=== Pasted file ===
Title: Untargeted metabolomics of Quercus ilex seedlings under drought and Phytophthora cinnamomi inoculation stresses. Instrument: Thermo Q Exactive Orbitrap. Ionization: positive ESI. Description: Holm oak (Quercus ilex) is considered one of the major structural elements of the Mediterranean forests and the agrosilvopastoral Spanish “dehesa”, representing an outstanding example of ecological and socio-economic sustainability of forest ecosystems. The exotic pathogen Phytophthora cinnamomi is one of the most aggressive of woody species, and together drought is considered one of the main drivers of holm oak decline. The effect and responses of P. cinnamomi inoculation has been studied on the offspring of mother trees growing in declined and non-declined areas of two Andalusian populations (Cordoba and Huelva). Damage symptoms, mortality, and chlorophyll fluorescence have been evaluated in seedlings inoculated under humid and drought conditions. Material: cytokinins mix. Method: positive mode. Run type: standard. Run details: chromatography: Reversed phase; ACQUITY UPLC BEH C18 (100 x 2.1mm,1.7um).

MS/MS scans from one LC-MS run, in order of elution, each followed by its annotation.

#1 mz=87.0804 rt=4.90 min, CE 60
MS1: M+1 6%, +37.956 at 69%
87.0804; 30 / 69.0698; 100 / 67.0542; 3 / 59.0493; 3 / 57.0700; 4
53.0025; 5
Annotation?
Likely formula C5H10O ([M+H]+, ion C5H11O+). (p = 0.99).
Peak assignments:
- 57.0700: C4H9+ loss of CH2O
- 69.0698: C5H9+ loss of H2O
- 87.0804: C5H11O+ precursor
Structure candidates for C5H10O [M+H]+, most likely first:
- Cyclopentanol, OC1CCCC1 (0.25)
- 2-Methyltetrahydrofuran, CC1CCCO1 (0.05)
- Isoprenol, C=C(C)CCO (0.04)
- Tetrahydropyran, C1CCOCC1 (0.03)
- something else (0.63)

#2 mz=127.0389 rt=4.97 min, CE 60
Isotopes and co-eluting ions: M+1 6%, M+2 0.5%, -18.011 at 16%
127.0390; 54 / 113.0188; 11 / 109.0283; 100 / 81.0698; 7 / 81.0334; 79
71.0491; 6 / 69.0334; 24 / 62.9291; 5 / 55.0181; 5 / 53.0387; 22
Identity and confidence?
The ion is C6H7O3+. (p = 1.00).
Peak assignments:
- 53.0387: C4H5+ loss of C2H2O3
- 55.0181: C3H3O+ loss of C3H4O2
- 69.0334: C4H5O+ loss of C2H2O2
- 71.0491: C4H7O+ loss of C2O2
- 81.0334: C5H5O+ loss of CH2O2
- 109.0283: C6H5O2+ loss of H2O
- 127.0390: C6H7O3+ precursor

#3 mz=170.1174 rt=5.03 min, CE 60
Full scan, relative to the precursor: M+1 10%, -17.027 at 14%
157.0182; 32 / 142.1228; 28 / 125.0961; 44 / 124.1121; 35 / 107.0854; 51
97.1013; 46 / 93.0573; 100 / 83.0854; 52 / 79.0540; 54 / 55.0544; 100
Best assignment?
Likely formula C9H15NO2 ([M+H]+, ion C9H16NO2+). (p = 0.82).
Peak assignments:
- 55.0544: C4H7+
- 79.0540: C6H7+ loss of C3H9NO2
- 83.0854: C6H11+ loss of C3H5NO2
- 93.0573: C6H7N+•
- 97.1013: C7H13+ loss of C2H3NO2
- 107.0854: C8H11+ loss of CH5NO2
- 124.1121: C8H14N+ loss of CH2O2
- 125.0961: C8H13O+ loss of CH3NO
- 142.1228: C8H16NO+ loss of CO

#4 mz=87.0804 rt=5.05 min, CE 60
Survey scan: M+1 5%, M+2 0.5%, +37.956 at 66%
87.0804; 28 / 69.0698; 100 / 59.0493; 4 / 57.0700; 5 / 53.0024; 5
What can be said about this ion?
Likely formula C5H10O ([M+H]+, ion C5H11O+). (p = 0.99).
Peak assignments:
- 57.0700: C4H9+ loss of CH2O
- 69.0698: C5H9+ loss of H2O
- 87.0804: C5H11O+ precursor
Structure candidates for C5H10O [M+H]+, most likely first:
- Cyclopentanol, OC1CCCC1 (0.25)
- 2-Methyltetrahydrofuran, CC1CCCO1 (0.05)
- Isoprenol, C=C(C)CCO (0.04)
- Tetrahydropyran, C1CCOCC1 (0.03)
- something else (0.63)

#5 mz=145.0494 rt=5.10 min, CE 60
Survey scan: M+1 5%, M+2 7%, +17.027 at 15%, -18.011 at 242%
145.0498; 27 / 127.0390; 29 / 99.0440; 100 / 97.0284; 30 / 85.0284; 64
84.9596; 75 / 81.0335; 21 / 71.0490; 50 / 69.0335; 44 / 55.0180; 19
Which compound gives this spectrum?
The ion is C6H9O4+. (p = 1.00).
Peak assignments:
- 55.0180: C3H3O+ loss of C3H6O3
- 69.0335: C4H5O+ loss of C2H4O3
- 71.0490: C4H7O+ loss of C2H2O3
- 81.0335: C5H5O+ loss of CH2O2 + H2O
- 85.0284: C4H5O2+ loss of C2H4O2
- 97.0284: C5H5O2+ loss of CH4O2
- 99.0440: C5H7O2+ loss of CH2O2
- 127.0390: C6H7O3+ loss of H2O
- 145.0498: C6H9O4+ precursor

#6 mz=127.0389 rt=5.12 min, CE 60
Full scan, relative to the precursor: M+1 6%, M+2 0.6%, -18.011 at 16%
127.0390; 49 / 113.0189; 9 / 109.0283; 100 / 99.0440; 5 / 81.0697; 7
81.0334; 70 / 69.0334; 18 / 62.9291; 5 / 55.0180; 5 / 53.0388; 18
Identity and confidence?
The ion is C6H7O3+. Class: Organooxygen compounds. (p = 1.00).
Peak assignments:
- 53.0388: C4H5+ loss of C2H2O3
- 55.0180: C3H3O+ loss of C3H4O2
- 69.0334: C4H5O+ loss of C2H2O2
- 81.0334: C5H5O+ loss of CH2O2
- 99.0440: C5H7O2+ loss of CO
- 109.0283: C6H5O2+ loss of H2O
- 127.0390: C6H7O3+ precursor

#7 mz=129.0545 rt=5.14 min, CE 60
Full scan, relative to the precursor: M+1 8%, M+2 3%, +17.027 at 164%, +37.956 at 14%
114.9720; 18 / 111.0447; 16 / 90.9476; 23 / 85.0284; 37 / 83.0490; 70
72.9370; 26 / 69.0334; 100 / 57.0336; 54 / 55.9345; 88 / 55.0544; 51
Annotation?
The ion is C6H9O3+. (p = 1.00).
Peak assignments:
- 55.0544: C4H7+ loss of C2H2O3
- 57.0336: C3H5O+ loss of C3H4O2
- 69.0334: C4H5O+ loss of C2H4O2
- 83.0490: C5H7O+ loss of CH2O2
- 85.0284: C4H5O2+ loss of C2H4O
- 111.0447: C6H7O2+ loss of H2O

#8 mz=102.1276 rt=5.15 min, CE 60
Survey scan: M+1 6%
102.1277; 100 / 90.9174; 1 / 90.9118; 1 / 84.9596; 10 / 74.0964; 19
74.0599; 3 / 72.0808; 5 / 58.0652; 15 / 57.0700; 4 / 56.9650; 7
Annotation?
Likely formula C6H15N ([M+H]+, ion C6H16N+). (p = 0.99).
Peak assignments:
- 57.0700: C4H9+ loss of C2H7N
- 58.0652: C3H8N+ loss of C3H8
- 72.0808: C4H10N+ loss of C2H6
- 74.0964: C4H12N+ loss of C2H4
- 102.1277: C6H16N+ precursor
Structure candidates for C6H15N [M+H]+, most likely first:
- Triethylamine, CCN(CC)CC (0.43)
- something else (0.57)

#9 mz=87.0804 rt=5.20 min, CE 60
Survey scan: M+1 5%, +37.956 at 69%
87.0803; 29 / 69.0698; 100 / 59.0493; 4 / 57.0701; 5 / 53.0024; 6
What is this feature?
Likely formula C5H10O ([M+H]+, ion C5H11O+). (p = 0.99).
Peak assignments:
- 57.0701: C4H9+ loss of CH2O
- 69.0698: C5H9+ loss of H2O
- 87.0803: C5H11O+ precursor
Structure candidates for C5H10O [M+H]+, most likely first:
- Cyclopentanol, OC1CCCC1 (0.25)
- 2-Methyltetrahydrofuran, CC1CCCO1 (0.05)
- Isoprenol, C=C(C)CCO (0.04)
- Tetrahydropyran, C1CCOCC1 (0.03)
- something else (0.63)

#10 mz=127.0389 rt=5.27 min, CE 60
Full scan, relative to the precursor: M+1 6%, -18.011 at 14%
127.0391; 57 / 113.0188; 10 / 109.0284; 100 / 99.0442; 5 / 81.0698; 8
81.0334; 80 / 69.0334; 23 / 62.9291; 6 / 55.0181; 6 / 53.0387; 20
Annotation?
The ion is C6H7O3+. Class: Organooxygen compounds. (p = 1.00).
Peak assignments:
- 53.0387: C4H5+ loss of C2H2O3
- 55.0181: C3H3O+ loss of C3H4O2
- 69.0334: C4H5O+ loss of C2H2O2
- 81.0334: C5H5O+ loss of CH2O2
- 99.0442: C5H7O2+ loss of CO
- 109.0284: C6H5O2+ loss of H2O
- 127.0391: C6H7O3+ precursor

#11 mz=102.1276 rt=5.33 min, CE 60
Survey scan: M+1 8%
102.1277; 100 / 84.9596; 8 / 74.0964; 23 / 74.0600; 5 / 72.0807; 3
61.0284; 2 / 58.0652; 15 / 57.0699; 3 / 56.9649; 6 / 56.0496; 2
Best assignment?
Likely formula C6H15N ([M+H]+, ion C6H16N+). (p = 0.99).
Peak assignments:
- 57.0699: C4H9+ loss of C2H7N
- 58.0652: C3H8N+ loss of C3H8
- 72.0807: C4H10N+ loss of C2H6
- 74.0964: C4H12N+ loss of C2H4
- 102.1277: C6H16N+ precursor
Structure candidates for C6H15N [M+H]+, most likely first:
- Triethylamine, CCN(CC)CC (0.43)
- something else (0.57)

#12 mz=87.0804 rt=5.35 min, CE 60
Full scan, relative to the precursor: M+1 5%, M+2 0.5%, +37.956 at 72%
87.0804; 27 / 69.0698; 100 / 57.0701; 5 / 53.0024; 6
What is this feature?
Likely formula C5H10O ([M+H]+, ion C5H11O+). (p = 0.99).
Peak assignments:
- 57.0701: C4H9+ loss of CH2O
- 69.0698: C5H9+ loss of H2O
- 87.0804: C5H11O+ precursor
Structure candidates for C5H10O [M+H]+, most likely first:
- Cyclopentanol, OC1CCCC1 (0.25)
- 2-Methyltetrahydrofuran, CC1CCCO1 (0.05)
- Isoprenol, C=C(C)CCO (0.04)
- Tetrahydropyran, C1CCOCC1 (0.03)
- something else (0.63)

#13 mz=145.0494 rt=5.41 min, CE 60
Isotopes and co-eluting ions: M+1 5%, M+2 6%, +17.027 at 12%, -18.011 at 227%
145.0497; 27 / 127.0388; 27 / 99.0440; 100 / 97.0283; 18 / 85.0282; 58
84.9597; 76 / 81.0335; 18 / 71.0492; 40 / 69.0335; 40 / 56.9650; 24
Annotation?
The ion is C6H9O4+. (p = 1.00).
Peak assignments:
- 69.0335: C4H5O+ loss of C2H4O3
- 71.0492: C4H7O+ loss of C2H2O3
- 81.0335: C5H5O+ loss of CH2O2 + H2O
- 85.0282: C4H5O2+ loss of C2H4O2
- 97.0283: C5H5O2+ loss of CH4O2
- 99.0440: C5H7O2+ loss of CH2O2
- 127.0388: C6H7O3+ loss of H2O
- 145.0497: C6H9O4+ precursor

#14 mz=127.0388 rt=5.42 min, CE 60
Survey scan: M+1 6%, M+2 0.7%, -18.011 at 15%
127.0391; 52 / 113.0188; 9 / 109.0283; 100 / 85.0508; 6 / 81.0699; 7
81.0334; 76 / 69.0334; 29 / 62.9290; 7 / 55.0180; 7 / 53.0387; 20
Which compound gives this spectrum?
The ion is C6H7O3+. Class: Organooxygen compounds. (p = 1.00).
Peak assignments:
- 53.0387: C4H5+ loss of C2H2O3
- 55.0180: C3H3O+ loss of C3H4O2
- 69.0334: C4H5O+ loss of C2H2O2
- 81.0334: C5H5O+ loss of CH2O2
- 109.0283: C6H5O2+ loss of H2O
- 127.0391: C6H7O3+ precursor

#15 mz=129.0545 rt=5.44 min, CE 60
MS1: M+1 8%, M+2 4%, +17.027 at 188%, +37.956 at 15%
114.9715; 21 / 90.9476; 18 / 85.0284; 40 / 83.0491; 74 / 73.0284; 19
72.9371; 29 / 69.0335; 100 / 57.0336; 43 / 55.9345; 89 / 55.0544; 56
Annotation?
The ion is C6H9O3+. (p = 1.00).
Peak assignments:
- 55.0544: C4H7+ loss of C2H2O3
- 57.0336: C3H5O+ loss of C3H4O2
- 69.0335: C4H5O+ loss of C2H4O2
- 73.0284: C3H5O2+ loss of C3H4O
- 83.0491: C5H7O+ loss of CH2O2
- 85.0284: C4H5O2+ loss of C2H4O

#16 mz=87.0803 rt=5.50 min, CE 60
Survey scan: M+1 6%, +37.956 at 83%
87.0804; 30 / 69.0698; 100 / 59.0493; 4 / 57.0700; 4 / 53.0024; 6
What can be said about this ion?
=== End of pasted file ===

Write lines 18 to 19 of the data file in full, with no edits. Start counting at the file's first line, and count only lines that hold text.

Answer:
- something else (0.63)

#2 mz=127.0389 rt=4.97 min, CE 60